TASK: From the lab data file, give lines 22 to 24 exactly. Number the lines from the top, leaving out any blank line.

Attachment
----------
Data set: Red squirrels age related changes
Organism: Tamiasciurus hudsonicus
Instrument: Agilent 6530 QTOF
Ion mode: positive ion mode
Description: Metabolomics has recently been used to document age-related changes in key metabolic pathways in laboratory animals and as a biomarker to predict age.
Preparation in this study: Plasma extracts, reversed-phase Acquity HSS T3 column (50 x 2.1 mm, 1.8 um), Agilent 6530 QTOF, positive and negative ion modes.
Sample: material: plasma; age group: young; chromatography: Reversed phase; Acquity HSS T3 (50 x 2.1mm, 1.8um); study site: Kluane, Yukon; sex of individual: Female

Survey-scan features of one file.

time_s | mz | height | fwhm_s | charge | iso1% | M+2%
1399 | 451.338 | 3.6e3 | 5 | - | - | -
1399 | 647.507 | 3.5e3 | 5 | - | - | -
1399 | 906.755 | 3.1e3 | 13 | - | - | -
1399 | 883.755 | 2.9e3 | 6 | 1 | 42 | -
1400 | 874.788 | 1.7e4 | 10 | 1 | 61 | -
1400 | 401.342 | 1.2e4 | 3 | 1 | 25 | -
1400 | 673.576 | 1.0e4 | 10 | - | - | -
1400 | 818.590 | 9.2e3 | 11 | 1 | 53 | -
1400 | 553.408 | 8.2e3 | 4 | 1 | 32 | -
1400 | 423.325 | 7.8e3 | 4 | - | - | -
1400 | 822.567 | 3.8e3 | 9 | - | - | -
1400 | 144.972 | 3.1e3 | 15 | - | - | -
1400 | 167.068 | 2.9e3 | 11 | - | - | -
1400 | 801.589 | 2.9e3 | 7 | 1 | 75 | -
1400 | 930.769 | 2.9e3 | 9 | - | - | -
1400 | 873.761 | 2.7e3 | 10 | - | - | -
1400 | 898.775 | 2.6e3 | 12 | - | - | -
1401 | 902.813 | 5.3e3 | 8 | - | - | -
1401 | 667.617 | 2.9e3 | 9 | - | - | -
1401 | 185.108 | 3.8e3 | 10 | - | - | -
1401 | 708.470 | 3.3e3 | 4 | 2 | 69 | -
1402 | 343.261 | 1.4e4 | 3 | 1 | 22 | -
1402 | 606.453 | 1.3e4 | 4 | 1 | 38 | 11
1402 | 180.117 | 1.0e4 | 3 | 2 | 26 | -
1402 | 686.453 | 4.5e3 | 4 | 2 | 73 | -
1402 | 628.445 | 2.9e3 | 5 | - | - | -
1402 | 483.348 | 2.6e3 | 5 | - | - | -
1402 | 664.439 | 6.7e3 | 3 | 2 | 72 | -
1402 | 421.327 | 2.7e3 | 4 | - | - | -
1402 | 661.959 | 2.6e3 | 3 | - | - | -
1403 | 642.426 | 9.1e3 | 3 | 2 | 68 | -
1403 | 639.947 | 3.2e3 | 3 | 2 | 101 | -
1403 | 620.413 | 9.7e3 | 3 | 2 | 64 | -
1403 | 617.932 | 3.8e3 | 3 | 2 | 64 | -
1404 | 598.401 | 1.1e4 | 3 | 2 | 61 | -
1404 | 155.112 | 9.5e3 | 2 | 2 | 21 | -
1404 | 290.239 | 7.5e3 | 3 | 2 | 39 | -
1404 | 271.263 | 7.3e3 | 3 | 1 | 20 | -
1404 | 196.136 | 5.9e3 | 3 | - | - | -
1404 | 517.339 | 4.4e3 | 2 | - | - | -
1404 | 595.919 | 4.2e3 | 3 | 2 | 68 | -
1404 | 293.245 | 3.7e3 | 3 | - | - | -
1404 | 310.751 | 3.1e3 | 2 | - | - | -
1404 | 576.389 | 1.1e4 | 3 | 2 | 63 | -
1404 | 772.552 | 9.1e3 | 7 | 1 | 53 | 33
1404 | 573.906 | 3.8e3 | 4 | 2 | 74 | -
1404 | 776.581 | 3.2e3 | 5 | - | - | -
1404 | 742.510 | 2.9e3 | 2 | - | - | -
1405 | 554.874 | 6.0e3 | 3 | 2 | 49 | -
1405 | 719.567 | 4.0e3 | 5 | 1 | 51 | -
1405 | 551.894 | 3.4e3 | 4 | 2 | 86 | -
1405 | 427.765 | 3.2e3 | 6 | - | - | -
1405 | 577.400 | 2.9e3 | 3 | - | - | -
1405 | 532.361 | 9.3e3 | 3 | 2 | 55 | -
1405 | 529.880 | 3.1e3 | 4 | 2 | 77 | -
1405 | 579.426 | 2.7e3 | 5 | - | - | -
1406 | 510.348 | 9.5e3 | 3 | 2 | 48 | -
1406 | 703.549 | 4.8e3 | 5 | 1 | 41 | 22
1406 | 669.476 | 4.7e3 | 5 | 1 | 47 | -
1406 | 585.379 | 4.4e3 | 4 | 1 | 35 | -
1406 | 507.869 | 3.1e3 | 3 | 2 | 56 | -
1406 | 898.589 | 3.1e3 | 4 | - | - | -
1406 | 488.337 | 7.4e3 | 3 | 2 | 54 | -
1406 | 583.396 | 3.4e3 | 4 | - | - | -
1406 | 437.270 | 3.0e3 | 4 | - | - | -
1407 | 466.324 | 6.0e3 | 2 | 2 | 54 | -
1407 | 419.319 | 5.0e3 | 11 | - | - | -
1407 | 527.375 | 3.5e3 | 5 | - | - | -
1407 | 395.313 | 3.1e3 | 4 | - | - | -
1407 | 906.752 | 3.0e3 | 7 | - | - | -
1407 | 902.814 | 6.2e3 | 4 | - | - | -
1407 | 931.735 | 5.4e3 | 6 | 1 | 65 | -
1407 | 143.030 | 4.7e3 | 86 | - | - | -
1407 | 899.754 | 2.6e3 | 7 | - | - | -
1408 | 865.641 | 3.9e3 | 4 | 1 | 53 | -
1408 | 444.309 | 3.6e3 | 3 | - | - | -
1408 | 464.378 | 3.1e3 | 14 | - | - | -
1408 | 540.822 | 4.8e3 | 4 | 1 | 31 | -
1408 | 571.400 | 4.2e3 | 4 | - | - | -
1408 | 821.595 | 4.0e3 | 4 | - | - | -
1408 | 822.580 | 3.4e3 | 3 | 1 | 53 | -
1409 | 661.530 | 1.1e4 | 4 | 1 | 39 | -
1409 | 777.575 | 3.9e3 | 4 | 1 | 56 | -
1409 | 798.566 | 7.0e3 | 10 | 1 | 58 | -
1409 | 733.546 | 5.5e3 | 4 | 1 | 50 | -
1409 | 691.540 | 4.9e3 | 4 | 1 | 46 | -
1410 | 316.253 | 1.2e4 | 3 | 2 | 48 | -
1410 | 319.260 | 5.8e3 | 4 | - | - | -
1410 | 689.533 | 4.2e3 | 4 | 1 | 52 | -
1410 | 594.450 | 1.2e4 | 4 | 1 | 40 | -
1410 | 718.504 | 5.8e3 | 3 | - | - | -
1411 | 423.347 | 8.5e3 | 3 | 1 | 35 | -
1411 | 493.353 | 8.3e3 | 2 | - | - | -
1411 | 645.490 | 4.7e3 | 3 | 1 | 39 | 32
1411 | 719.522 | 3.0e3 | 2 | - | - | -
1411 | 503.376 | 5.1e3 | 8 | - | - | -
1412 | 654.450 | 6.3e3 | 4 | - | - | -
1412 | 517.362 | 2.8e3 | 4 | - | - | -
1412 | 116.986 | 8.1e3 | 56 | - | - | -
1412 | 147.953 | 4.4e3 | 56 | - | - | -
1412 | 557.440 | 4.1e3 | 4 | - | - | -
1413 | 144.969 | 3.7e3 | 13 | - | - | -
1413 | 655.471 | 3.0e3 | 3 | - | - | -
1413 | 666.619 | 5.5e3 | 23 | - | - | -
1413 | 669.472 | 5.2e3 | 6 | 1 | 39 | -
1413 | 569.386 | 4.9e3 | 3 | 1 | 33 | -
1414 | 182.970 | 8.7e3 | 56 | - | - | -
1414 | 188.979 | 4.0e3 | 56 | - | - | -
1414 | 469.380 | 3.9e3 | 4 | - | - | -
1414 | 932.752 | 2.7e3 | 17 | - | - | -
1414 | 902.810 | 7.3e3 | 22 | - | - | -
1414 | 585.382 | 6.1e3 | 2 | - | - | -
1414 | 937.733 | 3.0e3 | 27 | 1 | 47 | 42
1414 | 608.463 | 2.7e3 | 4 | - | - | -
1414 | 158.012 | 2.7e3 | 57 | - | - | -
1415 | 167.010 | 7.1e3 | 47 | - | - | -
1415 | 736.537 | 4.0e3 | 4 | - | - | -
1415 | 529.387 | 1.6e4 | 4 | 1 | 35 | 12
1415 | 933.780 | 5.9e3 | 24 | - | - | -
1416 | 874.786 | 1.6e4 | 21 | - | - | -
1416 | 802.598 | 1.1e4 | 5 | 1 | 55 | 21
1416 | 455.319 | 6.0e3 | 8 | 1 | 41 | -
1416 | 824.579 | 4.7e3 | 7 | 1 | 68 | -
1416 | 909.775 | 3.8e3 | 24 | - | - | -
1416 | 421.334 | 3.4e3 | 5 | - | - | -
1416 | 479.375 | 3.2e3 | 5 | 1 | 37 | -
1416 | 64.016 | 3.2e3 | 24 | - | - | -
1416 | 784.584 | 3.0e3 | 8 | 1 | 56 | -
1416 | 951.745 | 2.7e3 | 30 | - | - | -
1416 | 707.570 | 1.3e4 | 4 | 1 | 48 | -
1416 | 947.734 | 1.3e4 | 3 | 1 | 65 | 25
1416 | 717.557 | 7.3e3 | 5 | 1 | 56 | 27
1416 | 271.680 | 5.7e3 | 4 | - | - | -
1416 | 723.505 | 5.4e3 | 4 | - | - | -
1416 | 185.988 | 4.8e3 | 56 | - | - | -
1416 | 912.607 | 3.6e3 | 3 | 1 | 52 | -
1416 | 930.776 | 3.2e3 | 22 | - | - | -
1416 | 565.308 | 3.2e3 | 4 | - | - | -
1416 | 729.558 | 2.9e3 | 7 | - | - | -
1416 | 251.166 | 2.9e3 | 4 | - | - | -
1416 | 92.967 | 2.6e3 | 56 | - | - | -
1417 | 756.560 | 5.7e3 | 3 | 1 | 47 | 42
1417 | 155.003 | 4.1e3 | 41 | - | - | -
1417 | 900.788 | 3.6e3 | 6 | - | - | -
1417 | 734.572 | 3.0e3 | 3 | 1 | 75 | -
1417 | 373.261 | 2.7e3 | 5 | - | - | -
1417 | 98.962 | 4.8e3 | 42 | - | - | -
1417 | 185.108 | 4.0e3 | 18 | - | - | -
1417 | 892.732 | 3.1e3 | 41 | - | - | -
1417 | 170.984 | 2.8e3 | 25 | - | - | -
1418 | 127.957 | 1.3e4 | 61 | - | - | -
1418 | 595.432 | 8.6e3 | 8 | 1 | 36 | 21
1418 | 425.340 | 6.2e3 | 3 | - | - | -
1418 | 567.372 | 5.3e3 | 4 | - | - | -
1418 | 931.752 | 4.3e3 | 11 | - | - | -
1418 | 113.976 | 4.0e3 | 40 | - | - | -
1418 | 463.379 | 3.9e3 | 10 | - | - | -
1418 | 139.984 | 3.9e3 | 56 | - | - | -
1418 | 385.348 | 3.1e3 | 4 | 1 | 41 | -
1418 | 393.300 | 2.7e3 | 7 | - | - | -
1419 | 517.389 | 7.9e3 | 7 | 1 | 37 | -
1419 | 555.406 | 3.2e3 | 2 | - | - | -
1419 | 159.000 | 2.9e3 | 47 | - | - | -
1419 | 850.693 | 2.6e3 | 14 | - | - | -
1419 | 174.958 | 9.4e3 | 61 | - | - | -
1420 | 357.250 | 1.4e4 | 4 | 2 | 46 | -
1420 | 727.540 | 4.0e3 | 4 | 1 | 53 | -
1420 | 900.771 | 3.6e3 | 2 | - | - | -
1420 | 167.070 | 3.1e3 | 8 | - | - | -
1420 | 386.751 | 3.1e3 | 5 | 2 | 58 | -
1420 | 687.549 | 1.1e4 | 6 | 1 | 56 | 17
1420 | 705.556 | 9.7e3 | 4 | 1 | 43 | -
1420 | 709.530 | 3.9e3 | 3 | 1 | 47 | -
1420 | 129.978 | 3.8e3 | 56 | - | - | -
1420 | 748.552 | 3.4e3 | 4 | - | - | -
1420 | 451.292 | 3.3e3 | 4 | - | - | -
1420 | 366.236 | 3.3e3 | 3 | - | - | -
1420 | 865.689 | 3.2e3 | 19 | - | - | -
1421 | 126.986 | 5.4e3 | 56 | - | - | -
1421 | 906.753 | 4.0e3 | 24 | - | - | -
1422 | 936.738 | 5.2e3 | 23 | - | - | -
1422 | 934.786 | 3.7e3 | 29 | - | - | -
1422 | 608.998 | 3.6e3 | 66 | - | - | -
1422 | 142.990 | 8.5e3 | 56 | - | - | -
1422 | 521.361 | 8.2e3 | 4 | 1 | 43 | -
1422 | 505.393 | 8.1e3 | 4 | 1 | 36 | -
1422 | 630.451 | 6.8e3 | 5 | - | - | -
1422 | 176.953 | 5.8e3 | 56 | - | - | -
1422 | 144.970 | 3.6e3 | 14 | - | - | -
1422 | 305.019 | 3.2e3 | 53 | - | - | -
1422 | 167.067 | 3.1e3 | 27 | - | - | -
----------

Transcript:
1400 | 167.068 | 2.9e3 | 11 | - | - | -
1400 | 801.589 | 2.9e3 | 7 | 1 | 75 | -
1400 | 930.769 | 2.9e3 | 9 | - | - | -